He didn’t predict price movements, he just followed them. His explanation for his success was simple and as old as the “Dow Theory” itself: “Trends persist.” “A lot of people say things like: Gold has got to come down. It went up too fast. That’s why 85 percent of commodities investors lose money,” he says. He was never distracted from his system. “The fundamentals are supposed to be bullish in copper,” he says. “But I’m on the short side now because the trend is down.”
What were his rules? The following Donchian trading guidelines were first published in 1934:
General Guidelines from Donchian
- Beware of acting immediately on a widespread public opinion. Even if correct, it will usually delay the move.
- From a period of dullness and inactivity, watch for and prepare to follow a move in the direction in which volume increases.
- Limit losses and ride profits, irrespective of all other rules.
- Light commitments are advisable when market position is not certain. Clearly defined moves are signaled frequently enough to make life interesting and concentration on these moves will prevent unprofitable whip-sawing.
- Seldom take a position in the direction of an immediately preceding three-day move. Wait for a one-day reversal.
- Judicious use of stop orders is a valuable aid to profitable trading. Stops may be used to protect profits, to limit losses, and from certain formations such as triangular foci to take positions. Stop orders are apt to be more valuable and less treacherous if used in proper relation to the chart formation.
- In a market in which upswings are likely to equal or exceed downswings, heavier position should be taken for the upswings for percentage reasons a decline from 50 to 25 will net only 50 percent profit, whereas an advance from 25 to 50 will net 100 percent profit.
- In taking a position, price orders are allowable. In closing a position, use market orders.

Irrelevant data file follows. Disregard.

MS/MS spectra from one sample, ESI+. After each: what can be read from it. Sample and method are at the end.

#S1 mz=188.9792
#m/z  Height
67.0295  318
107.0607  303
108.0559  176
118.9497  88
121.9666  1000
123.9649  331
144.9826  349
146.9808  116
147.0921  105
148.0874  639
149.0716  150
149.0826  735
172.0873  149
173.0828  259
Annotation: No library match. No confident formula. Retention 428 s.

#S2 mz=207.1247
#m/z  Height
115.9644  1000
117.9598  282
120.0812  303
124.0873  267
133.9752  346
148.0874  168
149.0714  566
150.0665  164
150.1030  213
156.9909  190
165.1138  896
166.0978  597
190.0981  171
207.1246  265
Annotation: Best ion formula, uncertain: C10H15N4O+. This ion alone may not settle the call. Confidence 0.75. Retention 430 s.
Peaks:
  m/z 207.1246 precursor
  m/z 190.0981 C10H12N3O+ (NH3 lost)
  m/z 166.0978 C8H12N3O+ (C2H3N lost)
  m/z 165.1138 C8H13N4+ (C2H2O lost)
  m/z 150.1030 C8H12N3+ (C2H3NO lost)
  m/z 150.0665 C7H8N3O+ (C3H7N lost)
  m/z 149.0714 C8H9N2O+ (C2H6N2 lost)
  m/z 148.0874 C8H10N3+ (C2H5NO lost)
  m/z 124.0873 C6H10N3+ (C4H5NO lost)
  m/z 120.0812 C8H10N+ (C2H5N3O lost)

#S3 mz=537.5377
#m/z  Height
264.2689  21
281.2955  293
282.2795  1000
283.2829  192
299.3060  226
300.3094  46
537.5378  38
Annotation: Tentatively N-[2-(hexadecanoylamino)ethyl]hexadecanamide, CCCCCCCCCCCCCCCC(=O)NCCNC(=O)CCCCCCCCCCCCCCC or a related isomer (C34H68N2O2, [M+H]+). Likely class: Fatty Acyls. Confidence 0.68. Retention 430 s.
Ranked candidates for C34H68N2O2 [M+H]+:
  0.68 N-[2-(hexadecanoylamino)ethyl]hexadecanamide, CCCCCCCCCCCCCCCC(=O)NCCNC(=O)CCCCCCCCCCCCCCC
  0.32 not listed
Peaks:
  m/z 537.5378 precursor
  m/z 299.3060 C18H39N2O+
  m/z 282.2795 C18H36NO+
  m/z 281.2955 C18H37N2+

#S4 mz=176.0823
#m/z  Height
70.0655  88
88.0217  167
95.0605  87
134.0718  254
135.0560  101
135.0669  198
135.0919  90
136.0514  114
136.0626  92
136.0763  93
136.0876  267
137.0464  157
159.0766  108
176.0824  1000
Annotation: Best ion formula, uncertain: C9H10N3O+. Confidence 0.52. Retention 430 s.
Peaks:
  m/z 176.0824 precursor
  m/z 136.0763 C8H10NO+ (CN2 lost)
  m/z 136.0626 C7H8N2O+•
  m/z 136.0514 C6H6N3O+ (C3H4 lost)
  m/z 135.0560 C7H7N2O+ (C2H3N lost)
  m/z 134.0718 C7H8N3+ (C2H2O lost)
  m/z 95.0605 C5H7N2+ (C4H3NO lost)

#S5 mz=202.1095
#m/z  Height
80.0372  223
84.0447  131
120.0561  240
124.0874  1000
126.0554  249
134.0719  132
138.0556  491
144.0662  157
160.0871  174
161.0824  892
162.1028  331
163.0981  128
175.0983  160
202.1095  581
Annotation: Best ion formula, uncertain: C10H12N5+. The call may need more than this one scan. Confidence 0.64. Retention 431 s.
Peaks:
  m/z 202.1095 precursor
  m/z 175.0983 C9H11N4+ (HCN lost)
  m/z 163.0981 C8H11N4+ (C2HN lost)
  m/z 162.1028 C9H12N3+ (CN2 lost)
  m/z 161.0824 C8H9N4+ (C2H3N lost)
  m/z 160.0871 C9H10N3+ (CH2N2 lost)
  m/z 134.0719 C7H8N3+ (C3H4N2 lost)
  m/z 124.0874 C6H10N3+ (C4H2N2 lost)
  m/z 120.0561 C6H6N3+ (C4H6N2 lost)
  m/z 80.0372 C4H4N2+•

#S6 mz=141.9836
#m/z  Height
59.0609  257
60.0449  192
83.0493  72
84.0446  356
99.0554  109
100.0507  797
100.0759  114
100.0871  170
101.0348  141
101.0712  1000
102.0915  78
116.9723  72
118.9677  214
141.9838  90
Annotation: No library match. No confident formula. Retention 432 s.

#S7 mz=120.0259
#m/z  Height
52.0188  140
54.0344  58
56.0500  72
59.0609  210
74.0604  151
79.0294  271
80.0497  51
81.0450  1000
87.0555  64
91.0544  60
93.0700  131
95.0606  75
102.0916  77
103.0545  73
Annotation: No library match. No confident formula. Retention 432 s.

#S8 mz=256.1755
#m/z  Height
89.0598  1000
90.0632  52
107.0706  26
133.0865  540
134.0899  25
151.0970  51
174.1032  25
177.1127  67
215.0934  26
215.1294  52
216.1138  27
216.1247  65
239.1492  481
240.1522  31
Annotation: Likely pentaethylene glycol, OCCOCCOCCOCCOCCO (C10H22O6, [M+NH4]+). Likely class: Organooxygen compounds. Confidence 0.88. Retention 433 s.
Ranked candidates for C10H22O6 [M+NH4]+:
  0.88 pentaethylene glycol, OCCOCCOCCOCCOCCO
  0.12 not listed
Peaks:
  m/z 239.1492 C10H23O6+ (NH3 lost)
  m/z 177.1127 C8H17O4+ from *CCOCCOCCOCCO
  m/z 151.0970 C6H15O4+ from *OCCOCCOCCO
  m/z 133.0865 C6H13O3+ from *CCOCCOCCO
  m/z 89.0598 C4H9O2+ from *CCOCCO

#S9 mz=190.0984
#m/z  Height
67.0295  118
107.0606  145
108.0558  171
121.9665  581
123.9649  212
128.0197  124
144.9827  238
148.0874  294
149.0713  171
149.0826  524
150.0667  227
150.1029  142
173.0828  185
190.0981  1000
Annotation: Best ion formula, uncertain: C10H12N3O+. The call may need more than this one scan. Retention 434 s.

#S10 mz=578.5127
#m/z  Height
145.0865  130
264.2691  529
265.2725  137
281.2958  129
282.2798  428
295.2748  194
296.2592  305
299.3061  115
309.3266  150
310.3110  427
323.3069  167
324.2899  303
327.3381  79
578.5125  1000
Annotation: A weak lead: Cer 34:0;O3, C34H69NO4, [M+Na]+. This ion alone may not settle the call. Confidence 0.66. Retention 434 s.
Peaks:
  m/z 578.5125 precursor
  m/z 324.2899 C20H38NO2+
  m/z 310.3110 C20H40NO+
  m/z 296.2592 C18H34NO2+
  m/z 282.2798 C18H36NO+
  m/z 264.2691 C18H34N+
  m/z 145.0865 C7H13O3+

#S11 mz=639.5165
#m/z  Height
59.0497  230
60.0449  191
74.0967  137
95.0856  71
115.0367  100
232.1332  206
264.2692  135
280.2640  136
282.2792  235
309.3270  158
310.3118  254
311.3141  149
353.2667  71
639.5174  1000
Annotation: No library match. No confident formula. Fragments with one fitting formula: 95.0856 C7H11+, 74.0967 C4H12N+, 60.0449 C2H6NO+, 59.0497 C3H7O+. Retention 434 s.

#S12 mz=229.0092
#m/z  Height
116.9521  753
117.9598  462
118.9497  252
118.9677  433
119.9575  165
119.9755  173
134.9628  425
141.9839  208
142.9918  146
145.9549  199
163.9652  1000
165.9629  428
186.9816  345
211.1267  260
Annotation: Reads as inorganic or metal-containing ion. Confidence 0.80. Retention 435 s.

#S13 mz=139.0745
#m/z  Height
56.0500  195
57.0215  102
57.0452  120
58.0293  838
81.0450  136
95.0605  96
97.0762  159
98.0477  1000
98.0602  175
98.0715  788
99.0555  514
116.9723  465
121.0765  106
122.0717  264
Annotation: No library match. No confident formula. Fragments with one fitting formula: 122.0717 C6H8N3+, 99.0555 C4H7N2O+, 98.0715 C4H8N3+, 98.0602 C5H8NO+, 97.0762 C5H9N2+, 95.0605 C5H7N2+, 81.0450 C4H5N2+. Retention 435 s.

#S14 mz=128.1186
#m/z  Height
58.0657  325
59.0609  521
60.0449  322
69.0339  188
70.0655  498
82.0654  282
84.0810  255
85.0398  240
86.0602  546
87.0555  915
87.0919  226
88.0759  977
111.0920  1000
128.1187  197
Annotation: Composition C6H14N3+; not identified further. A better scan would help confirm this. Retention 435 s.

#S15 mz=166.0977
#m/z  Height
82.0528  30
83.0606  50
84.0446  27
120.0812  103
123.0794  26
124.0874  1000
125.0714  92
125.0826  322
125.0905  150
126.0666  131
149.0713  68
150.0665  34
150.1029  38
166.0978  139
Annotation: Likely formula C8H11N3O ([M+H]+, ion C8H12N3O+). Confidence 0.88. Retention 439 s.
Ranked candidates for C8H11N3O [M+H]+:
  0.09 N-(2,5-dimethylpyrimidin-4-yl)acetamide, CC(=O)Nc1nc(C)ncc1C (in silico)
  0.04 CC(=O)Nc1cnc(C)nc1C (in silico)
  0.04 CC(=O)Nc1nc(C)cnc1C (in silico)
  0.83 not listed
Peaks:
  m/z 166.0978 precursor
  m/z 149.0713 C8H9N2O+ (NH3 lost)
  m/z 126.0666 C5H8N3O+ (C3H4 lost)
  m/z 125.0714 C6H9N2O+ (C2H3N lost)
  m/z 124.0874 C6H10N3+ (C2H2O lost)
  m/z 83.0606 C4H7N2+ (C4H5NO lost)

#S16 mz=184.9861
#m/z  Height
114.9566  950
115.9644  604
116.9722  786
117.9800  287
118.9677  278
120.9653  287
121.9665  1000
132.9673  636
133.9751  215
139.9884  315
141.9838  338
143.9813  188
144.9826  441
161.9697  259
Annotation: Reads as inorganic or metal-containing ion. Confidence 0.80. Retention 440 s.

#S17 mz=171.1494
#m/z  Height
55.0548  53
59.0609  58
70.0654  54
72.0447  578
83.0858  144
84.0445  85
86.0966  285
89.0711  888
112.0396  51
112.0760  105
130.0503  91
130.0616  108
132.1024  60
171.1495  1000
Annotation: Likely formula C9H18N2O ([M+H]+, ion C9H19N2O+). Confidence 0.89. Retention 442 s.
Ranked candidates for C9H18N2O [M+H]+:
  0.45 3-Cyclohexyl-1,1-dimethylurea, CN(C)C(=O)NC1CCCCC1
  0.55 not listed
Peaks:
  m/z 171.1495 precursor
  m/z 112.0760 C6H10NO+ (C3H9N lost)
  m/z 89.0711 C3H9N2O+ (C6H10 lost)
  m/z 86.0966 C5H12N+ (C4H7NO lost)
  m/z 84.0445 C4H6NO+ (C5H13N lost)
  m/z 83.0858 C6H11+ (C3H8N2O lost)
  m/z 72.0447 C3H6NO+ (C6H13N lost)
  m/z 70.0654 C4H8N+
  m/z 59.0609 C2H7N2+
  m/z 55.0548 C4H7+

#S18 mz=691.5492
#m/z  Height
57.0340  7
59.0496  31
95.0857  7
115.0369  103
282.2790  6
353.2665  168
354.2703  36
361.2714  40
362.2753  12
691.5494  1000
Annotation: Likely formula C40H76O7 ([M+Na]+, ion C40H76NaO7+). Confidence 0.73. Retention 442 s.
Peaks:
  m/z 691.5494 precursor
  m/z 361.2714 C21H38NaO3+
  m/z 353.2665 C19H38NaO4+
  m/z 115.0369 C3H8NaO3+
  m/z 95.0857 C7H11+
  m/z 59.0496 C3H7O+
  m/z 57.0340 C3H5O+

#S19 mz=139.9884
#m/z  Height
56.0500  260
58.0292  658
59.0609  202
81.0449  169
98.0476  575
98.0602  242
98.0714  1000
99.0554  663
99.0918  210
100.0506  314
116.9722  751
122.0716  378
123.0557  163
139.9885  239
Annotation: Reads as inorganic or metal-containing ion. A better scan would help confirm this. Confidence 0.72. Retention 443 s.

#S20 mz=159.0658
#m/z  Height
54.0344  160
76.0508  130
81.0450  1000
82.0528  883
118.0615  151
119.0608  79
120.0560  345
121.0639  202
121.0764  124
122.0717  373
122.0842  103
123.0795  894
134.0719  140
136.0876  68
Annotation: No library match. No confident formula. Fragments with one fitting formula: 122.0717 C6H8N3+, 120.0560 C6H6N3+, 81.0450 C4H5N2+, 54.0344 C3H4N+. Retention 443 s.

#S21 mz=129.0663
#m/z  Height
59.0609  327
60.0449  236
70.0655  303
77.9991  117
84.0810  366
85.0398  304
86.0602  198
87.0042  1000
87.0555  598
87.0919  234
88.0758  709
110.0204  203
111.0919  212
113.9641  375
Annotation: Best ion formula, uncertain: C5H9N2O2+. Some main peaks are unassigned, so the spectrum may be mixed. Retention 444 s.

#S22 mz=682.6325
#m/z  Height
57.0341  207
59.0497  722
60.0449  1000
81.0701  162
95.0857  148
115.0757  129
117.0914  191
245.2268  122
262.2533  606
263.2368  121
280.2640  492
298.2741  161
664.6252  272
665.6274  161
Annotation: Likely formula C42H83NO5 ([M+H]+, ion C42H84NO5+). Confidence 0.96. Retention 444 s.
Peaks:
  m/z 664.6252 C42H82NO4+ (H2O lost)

- Buy strong-acting, strong-background commodities and sell weak ones, subject to all other rules.
- Moves in which rails lead or participate strongly are usually more worth following than moves in which rails lag.
- A study of the capitalization of a company, the degree of activity of an issue, and whether an issue is a lethargic truck horse or a spirited race horse is fully as important as a study of statistical reports.
Trading Never Changes
Today, most people fixate on the new and fresh fast money idea of the day, yet I still find almost every word Donchian (or Dixon) wrote newer, fresher, and more honest than anything currently broadcast on CNBC. My favorite Donchian wisdom tackles an issue that people are still struggling with in 2009:
“It doesn’t matter if you’re trading stocks or soybeans. Trading is trading, and the name of the game is increasing your wealth. A traders job description is stunningly simple: Don’t lose money. This is of utmost importance to new traders, who are often told do your research. This is good advice, but should be considered carefully. Research alone wont ensure a profit, and at the end of the day, your main goal should be to make money, not to get an A in How to Read a Balance Sheet.”
Donchian’s blunt talk may explain why Harvard’s finance curriculum does not include mention of Dunn, Henry, Seykota, Campbell, Parker, Abraham, or Donchian himself.
- Donchian’s account dropped below zero following the 1929 stock market crash.
- He was one of the Pentagon whiz kids in World War II.
- He served as a cryptanalyst and worked closely with Robert McNamara during his Air Force tenure.
- Donchian did not start his trend following fund until age 65.
- He traded into his 90s.
- He personally trained legions in the art of trend following.
- He trained women at a time when women had little respect on Wall Street.
Donchian and his Students
Richard Donchian, though now deceased, left many students that still trade or run money management firms. A sampling of his students include: Nelson Chang, Robert Crowell, Barbara Dixon, Bruce Terry, Paul Dean and Brent Elam.
What’s the point? Trading as a trend follower is a learned behavior. Not everyone is going to trade this way. Most people want no more complexity in their life than to buy and hope. Most people don’t want to think or learn about new methods. It takes discipline.
But, if the students of Richard Dennis or the students of Richard Donchian don’t provide inspiration as to how important learning the right method is toward achieving success…well buy a mutual fund and shoot for 5% a year.